The Rally of All Rallies
He may win the election Sunday. He very well may not. But there is no doubt as Mexico's 2006 presidential contest comes to a close that Andrés Manuel López Obrador knows how to turn out a crowd -- not the bused in, free-lunch and T-shirt kind of crowd either. But the you're-one-of-us, fervent believers kind of crowd that stands in the rain, next to smelly porta-potties just to hear the same stump speech one more time.
In two decades of covering U.S. politics, including national conventions and Bill Clinton's two victorious runs, never have I seen a crowd like the one gathered in Mexico City's zocalo Wednesday evening for the grand finale of this contentious, cantankerous, down-to-the-wire race. Emerging from the subway, my traveling partners and I could barely make it above ground. López Obrador fans, some gathered hours earlier, stood cheek by jowl to hear the closing speech of the former mayor's campaign.
Campaign Conexión used to do crowd estimates in the states by literally counting a block of people and then multiplying. Here in one of the most densely populated cities in the world, that's just not possible. Various press and police estimates put the gathering at a few hundred thousand people, jam-packed in what is believed to be the second or third largest public square in the world behind Red Square in Moscow and possibly Tiananmen Square in Beijing. Let's put it this way, there were people everywhere.
Supporters perched on balconies and rooftops. They plopped younsters on their shoulders and gripped grandparents hands for fear of getting trampled in the sea of humanity. There were yellow caps, homemade signs warning of possible election fraud and, when the rain started anew, bright yellow ponchos as flimsy as a cheap trash bag selling for 5 pesos apiece.
Substantively, AMLO, as he is known, had nothing new to offer. That was okay, they'd heard it all before.
College for all, food vouchers for the elderly, new oil refineries, slashing government waste, and -- to boisterous applause -- no more sweet pensions for ex-presidentes. He walked off the stage in a shower of confetti, but the music and singing lasted for hours.
So that's it? The campaign's over? By law, candidates in Mexico must cease all wooing and schmoozing four days prior to the voting. I'm still not sure what's going to happen here, but Campaign Conexión is hoping for a nice pre-Election Day nap.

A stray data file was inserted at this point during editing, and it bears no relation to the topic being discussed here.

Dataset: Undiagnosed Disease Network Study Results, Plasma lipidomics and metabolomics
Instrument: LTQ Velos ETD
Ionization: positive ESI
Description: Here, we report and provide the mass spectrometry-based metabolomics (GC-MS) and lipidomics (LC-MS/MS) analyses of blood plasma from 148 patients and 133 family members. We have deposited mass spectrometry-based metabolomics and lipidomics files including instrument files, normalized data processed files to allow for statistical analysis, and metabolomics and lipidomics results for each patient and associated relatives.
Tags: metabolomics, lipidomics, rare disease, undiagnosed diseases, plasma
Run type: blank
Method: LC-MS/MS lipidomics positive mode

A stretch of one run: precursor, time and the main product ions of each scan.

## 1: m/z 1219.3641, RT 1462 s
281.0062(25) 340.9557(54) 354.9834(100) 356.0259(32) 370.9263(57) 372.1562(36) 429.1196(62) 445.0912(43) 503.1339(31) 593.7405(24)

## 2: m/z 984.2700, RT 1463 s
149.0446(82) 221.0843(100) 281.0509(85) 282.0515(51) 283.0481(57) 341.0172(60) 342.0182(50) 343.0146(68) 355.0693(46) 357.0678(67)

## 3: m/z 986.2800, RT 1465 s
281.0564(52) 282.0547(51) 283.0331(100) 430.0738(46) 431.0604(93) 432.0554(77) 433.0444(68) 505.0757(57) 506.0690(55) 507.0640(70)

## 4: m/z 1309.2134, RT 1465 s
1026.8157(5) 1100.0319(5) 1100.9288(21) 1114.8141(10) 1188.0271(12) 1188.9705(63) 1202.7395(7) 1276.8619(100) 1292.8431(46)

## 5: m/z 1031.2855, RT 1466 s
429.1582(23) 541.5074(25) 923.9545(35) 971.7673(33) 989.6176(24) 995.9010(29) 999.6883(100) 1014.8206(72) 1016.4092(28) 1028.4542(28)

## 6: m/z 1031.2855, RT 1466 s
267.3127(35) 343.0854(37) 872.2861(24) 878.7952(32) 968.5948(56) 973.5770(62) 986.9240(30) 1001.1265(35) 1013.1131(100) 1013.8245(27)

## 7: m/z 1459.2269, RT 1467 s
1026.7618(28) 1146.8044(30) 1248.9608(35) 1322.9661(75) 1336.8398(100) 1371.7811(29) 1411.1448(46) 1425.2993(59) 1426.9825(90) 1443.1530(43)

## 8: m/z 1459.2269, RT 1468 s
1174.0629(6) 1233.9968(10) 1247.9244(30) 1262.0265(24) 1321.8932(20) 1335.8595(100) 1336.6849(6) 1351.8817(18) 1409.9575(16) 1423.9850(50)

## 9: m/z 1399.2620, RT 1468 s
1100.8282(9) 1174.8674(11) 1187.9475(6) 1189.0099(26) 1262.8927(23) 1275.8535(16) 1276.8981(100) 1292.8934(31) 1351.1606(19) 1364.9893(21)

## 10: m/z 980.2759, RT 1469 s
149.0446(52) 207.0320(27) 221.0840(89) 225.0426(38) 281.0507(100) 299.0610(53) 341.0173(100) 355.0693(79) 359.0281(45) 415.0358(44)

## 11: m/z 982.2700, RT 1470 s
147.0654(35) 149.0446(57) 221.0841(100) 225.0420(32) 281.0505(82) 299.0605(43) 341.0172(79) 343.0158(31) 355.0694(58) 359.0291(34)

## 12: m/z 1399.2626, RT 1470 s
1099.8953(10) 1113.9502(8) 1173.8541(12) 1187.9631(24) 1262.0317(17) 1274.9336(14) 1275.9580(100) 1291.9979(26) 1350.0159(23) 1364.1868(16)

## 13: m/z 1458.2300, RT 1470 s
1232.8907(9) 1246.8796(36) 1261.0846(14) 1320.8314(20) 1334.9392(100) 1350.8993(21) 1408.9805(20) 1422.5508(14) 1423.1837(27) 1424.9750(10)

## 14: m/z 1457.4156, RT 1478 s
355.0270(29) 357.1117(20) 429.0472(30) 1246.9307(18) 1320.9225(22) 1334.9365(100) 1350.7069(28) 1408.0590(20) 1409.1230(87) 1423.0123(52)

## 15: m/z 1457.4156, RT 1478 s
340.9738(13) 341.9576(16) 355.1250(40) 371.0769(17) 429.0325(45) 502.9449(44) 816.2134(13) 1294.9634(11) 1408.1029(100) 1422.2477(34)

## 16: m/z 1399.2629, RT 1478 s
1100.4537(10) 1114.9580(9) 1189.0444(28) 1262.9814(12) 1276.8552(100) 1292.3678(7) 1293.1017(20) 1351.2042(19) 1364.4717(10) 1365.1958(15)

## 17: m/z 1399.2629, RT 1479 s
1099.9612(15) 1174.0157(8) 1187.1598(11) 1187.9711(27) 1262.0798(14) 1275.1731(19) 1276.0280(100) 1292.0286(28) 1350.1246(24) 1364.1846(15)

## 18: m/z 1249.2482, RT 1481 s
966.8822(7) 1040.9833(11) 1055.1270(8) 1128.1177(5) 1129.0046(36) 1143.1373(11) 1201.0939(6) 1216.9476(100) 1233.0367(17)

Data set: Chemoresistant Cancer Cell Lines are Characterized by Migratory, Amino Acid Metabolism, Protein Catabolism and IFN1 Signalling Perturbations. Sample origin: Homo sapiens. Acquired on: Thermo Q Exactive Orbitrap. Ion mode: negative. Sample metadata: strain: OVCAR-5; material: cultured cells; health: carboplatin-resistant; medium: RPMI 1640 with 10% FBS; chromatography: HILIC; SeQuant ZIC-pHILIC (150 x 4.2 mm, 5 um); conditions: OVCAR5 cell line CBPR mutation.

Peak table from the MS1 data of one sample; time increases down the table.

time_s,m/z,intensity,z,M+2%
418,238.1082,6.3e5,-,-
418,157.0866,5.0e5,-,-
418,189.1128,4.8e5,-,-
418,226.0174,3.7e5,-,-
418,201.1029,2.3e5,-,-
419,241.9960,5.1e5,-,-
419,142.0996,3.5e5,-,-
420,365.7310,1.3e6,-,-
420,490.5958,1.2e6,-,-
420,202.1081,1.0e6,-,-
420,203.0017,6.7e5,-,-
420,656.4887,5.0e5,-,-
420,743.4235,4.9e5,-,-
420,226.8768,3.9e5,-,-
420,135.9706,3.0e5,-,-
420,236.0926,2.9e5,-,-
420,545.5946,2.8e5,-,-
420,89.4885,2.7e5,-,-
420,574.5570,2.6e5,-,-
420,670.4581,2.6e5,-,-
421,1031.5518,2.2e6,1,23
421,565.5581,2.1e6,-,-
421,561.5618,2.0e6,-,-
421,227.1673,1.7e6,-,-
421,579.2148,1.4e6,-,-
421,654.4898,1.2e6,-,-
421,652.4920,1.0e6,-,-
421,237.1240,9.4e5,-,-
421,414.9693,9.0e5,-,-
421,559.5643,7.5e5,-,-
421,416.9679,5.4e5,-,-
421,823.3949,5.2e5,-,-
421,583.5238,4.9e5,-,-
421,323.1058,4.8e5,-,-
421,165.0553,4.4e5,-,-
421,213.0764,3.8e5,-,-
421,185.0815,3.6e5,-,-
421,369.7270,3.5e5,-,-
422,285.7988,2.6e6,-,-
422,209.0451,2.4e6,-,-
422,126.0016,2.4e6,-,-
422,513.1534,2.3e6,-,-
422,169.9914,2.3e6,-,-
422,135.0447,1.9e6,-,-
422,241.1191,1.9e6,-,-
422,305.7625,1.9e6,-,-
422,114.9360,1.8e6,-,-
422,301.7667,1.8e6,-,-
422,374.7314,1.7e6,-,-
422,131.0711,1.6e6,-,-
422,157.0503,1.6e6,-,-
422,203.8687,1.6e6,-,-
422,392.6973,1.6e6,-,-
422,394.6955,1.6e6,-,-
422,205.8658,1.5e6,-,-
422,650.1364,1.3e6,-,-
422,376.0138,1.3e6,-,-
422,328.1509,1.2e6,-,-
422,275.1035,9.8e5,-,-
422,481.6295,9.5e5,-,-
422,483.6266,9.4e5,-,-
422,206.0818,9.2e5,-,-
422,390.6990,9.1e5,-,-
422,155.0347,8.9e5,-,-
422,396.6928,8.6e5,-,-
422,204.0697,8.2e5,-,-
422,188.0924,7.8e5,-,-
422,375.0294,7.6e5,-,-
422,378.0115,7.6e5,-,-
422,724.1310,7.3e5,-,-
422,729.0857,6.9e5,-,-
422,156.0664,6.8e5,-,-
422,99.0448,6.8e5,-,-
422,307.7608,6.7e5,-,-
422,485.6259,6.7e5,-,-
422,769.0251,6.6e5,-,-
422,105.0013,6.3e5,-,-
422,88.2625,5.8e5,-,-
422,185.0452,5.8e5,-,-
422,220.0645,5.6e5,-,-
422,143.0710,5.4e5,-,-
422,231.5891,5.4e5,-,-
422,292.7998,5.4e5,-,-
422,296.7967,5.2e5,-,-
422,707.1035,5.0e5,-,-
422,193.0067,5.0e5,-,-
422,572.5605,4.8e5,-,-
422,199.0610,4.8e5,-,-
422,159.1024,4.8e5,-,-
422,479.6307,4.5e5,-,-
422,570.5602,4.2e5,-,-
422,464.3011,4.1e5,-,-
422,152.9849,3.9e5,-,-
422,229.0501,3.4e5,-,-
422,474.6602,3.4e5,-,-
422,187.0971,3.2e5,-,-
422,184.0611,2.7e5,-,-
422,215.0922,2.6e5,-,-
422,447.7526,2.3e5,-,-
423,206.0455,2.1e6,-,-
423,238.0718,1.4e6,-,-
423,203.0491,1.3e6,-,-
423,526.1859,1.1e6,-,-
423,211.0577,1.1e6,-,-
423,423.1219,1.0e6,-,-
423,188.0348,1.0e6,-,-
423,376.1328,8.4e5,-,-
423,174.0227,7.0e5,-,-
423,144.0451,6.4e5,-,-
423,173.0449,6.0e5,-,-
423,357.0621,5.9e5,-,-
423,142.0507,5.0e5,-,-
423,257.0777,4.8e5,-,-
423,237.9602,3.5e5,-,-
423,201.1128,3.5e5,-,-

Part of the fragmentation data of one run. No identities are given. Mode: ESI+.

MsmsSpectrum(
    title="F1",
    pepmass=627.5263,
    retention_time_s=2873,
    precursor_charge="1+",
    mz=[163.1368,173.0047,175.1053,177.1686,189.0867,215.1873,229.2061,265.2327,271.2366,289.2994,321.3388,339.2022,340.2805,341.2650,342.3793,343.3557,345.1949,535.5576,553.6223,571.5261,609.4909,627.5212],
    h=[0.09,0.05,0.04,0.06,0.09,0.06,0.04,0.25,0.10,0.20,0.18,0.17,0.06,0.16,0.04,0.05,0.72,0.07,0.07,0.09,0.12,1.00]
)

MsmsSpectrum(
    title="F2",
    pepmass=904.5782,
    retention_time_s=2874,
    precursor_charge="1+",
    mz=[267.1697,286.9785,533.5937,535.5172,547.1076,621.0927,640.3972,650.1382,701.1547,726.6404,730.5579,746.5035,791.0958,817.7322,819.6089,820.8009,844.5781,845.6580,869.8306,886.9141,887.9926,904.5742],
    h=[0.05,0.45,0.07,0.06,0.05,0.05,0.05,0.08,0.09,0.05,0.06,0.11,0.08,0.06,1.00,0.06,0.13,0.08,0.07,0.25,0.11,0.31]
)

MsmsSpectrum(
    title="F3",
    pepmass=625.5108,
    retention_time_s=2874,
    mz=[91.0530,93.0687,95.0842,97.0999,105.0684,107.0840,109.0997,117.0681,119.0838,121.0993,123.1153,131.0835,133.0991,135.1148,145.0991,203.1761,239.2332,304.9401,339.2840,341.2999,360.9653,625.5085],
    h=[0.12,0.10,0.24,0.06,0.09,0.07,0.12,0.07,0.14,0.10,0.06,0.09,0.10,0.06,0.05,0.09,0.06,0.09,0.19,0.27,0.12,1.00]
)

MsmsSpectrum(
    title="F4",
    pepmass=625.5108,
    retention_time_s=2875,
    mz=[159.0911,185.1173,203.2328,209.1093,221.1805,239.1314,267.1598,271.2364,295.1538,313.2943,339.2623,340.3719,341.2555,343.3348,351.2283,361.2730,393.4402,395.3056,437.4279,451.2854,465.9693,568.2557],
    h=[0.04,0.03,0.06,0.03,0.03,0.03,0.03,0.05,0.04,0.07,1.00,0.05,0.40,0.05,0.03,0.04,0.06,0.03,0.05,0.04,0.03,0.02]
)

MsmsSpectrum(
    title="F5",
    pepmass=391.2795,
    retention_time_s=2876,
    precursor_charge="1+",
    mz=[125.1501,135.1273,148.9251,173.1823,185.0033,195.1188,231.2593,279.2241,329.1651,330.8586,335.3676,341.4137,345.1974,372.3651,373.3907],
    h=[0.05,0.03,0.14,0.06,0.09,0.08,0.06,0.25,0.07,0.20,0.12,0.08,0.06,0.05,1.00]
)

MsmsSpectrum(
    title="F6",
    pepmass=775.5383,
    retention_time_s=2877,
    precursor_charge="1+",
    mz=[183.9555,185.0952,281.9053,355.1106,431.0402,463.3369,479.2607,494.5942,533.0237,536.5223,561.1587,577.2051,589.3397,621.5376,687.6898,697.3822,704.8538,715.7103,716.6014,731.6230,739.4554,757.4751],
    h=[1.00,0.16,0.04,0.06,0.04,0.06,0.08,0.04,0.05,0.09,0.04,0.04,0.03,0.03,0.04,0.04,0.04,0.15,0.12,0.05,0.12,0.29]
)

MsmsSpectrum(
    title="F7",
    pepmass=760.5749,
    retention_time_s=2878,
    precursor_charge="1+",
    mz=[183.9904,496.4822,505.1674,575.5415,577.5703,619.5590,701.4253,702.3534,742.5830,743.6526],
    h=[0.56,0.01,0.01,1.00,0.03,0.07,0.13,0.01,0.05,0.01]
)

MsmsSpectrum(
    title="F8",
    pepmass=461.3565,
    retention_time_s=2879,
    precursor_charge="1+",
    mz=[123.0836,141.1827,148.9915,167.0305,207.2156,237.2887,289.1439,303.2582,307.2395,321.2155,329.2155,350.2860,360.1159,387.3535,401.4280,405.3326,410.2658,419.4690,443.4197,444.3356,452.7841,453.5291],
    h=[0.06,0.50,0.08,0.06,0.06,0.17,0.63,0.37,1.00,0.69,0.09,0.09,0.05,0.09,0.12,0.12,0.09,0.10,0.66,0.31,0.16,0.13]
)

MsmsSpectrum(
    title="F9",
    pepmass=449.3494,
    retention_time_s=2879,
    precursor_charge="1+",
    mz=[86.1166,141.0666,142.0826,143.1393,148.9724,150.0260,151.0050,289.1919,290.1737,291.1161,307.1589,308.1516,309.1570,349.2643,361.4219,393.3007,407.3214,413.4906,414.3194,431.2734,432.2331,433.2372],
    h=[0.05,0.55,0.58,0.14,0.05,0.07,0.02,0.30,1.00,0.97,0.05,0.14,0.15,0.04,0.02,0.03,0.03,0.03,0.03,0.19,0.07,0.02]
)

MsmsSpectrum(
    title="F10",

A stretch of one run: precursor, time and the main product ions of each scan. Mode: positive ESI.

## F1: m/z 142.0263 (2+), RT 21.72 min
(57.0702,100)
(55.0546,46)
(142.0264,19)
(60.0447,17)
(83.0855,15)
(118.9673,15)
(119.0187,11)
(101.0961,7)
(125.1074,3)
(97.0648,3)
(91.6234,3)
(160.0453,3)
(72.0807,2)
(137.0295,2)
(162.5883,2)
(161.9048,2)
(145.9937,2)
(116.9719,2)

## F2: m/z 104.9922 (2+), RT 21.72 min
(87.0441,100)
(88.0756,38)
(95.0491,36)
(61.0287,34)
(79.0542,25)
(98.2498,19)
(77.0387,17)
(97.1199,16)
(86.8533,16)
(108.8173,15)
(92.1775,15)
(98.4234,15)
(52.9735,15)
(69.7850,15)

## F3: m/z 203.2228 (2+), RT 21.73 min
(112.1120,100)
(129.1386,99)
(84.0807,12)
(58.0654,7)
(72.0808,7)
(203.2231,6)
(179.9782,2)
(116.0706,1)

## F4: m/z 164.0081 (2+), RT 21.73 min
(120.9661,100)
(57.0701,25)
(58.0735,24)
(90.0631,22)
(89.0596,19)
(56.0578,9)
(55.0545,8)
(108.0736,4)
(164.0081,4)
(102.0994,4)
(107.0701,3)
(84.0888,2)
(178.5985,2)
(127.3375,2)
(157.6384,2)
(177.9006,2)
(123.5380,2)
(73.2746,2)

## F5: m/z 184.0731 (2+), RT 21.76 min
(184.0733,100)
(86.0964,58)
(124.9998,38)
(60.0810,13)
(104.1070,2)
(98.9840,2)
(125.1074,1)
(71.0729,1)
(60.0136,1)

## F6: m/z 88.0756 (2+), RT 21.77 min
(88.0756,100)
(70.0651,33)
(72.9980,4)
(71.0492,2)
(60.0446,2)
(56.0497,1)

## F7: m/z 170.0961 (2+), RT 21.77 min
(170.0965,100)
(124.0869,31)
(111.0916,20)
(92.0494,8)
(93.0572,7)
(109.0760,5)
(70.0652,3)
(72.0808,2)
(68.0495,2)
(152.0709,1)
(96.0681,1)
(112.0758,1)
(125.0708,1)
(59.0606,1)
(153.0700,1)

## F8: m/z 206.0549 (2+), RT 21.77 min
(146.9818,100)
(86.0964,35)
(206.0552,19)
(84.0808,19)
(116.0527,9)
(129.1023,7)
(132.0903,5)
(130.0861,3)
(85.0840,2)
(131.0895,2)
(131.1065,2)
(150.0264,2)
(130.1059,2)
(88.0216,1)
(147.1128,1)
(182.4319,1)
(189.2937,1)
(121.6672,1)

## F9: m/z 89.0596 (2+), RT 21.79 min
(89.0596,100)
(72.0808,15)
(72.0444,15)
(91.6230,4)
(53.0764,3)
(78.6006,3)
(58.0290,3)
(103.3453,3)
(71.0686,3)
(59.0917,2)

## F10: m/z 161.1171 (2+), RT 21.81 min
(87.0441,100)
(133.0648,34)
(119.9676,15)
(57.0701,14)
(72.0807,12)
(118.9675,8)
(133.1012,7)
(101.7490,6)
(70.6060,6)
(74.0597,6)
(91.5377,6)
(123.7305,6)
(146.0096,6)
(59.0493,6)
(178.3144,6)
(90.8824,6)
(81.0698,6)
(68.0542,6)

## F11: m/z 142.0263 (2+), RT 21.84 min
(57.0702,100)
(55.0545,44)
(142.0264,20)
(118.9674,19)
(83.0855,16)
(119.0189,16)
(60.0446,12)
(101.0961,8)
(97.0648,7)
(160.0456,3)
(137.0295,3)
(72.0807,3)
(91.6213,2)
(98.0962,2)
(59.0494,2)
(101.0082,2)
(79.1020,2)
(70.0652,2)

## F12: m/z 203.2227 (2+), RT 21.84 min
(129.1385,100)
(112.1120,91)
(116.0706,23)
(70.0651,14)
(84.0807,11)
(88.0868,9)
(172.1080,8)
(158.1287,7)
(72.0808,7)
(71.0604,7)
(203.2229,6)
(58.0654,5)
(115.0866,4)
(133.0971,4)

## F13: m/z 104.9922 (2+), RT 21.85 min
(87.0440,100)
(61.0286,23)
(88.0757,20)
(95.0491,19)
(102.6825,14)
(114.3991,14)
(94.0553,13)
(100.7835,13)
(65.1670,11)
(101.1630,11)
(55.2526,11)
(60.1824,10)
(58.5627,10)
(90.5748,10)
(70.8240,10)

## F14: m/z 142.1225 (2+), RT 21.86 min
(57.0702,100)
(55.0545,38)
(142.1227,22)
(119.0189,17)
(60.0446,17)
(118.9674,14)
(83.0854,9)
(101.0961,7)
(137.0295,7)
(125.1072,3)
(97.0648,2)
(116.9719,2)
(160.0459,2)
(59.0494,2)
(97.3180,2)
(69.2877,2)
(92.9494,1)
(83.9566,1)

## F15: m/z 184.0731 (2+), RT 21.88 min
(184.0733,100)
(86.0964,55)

The Mexican punditocracy meanwhile, perhaps nervous about really screwing up, has been backpedaling on all the death-of-the-PRI talk.
"Mexico cannot return to the political adventure that it has lived since 2000," Madrazo said, speaking at the Monument of the Revolution in Mexico, where thousands of people had gathered to support him and the party's candidate for Mexico City mayor, Beatriz Paredes."Mexico can no longer afford an excursion to the right, or to the left."
All that confidence isn't swaying some analysts.
With all the attention AMLO's show was garnering, Felipe Calderón struggled valiantly to stay in the news with promises that he won't scare off foreign investment. Most polls suggest that López Obrador and Calderon are in a statistical dead heat, all within the margin of error.
Will the Real López Obrador Please Stand Up?
Journalists from the U.S. and U.K., all hepped up about López Obrador's momentum, are trying to dissect this guy. The easiest analysis is that he's cut from the same cloth as other Latin American lefties.
"If Mr López Obrador wins, Latin America's much talked about leftward march - through Venezuela, Brazil, Argentina, Uruguay, Bolivia and Chile - will have reached the United States' back door. If he loses, in the wake of electoral disappointments in Colombia and Peru, it will look like the retreat has begun.
"So though his rhetoric can sound radical, Mr López Obrador's policy proposals are hardly revolutionary."
Campaign Conexión knows better than most, that reporters don't write the headlines. So I commiserate with Alec Russell, whose fine dispatch was topped with this clunker: "US quakes as Mexico seeks new messiah."
"It is the plight of Mexico's millions of poor rather than dreams of forging an anti-Yankee axis that energises his campaign," Russell observes in the Telegraph.
Noted historian Enrique Krauze continues to cause a stir on both sides of the border with his analysis that López Obrador runs with a messianic complex.
"Millions of poor Mexicans, particularly in the center and south of the country, see in him what he sees in himself: a bestower of manna who will provide the poor with cash handouts and all the services of a great welfare state," Krauze writes in the New York Times. "His oratory increasingly blends the theological with the revolutionary: he has repeated that he will 'purify national life,' inaugurating a new era of 'historic transcendence' in which 'those on top,' 'those with money,' will no longer oppress 'those on the bottom.' Believe him: he's a man of his word."
Let the Napping Begin
So now the election observers roll into town and the airwaves go silent. It's back to telenovelas and World Cup soccer. Somehow I suspect we'll still have some developments to share with you in the next few days. But if not...ZZZZZZZZ.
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